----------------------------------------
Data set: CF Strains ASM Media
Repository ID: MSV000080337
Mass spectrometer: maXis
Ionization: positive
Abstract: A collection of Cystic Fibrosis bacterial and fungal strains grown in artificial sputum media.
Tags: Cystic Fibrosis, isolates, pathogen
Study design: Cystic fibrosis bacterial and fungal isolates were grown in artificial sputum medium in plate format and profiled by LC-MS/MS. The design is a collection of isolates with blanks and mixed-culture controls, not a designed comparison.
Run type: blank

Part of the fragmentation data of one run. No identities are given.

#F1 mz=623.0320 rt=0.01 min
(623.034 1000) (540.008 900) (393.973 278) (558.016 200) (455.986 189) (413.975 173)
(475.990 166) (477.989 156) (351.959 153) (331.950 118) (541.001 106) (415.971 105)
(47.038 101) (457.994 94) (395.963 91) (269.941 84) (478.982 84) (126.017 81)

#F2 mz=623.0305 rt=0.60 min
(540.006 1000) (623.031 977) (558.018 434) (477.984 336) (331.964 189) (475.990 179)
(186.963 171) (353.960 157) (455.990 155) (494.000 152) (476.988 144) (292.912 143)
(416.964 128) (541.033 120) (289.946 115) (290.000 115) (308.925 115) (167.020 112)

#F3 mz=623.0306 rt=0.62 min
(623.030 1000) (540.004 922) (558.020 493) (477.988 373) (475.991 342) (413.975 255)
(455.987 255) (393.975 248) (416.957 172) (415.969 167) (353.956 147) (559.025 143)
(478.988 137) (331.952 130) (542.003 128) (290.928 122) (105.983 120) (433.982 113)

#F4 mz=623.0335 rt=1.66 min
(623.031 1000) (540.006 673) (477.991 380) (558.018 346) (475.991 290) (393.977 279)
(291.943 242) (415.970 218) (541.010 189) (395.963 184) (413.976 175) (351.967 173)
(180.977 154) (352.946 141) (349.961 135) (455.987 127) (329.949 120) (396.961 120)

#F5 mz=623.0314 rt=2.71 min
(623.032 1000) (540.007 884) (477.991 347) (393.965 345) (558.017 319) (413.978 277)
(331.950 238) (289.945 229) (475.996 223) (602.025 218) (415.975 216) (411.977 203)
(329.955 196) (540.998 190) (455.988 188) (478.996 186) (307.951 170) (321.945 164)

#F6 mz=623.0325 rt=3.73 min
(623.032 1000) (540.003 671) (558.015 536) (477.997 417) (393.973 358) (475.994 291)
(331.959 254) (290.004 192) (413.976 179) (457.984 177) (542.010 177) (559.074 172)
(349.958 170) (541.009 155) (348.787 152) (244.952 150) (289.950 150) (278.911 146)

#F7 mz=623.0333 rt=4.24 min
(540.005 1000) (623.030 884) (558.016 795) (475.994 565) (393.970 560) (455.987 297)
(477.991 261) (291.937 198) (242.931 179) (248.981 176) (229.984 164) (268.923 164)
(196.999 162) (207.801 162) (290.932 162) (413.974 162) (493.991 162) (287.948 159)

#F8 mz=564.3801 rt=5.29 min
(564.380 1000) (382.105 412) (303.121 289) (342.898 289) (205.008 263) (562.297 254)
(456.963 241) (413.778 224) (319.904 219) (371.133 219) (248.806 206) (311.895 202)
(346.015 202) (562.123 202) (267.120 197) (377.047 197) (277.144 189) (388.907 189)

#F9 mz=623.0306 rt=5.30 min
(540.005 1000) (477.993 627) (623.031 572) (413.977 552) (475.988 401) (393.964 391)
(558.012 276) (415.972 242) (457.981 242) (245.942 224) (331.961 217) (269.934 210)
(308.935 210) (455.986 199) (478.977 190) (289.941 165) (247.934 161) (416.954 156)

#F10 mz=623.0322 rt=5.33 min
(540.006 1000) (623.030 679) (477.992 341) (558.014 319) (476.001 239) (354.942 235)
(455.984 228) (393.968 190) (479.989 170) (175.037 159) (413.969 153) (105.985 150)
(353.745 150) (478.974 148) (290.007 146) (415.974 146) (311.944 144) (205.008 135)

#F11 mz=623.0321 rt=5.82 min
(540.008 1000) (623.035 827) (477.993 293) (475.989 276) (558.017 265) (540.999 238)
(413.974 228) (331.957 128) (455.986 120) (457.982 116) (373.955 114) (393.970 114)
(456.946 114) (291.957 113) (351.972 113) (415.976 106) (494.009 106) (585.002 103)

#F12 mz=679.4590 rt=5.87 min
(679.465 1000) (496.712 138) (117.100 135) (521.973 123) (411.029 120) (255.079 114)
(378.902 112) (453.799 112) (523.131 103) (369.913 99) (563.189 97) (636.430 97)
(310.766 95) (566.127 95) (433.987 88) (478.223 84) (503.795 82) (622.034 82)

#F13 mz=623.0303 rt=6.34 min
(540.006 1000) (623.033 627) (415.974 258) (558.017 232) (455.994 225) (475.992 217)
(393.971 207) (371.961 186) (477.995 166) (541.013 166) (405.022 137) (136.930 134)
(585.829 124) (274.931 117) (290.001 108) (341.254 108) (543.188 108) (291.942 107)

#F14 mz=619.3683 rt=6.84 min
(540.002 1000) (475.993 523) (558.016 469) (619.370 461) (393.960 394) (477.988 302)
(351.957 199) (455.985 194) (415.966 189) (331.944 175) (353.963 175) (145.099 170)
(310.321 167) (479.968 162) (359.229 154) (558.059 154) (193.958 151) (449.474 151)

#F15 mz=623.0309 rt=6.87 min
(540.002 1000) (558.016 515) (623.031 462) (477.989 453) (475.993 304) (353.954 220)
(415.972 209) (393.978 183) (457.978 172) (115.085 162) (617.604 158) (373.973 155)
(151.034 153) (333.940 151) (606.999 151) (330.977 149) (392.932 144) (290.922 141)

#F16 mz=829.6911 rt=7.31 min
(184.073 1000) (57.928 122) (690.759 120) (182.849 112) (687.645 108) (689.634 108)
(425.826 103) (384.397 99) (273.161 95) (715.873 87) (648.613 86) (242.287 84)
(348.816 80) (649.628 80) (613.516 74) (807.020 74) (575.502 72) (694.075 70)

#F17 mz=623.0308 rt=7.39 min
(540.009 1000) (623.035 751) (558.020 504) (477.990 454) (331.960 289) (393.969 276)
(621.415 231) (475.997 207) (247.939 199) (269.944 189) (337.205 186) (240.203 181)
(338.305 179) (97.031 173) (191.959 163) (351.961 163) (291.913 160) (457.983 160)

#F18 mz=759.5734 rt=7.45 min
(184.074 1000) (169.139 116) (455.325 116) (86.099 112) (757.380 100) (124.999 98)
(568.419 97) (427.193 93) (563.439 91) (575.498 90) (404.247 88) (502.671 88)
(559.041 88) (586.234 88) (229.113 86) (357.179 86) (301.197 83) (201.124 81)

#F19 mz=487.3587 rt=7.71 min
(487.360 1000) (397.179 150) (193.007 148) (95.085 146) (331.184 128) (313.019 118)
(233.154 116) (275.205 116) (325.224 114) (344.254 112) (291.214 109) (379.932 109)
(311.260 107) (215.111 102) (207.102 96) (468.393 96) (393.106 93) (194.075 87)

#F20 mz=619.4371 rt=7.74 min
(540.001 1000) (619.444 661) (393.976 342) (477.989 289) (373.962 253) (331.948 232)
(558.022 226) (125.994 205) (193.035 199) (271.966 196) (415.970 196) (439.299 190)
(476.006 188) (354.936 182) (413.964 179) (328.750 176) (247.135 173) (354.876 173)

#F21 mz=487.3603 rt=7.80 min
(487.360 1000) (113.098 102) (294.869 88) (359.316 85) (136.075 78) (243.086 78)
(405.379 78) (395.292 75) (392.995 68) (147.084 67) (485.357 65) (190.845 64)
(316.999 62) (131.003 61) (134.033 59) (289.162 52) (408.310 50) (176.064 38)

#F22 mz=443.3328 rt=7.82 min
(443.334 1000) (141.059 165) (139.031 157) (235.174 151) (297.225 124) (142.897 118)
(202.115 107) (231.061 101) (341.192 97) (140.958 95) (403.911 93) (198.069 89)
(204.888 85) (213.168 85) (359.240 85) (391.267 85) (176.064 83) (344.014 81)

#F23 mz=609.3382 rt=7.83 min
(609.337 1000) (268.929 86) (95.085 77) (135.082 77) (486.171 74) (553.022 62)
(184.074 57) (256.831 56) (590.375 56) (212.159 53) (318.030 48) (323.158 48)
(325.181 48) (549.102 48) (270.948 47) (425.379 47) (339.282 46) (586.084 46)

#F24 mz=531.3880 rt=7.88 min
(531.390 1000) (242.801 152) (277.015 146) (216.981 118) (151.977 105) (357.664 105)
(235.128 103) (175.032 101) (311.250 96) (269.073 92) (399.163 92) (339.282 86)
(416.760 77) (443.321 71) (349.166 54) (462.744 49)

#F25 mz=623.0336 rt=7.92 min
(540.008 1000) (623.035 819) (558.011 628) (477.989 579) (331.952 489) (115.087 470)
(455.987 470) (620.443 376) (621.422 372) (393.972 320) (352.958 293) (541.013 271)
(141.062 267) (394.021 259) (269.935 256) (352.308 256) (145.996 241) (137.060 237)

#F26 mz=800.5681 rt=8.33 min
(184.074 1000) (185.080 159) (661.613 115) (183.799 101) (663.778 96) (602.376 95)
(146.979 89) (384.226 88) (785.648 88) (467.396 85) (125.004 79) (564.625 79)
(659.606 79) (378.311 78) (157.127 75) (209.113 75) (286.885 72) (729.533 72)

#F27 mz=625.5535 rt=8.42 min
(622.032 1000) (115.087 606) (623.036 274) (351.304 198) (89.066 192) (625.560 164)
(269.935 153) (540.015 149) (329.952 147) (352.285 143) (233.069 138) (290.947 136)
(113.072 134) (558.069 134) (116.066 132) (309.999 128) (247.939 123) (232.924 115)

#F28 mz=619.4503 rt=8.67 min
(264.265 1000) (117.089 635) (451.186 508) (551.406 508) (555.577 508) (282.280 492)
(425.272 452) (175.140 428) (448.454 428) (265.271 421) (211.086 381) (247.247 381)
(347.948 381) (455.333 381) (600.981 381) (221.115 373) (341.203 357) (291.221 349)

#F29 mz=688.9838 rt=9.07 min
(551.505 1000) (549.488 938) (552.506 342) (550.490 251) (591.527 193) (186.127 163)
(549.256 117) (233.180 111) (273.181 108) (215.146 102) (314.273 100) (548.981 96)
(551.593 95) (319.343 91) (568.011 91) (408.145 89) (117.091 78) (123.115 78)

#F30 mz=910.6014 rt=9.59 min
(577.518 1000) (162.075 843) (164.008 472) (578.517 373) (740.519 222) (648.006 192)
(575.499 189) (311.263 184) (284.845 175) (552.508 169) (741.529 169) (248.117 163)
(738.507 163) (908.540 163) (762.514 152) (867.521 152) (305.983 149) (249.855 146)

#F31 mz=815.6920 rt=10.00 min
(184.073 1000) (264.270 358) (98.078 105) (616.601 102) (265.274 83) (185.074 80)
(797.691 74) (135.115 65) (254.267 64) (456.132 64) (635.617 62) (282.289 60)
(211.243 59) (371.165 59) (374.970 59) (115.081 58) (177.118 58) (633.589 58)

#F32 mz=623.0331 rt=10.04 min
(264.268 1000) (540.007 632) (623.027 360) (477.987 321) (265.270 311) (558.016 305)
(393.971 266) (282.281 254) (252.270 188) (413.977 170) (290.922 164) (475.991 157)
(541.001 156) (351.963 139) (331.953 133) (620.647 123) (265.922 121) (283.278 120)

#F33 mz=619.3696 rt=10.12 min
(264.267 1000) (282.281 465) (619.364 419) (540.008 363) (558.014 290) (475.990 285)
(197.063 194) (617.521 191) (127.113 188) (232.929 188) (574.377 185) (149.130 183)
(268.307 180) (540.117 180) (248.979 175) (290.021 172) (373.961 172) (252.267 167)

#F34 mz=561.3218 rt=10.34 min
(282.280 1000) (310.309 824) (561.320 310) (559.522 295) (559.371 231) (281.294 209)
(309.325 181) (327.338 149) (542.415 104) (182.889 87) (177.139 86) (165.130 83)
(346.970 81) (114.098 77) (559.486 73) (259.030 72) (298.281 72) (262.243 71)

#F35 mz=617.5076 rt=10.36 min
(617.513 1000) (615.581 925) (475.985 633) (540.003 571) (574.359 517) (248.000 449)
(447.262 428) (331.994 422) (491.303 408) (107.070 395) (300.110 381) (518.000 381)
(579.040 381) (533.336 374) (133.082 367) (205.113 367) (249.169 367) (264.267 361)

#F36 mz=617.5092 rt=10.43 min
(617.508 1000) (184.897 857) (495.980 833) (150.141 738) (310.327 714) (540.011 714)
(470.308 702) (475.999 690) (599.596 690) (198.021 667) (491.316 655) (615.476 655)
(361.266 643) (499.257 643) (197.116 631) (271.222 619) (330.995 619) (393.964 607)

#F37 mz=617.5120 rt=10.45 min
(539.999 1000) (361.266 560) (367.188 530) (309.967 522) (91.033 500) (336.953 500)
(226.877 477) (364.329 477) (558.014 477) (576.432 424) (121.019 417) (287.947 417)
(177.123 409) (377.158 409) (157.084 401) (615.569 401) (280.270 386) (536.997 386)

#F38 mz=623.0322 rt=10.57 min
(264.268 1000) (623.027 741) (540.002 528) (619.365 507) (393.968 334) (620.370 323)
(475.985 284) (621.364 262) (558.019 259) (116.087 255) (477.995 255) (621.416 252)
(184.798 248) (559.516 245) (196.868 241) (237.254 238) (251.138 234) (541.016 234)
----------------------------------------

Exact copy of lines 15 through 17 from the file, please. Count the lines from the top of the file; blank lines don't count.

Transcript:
(540.006 1000) (623.031 977) (558.018 434) (477.984 336) (331.964 189) (475.990 179)
(186.963 171) (353.960 157) (455.990 155) (494.000 152) (476.988 144) (292.912 143)
(416.964 128) (541.033 120) (289.946 115) (290.000 115) (308.925 115) (167.020 112)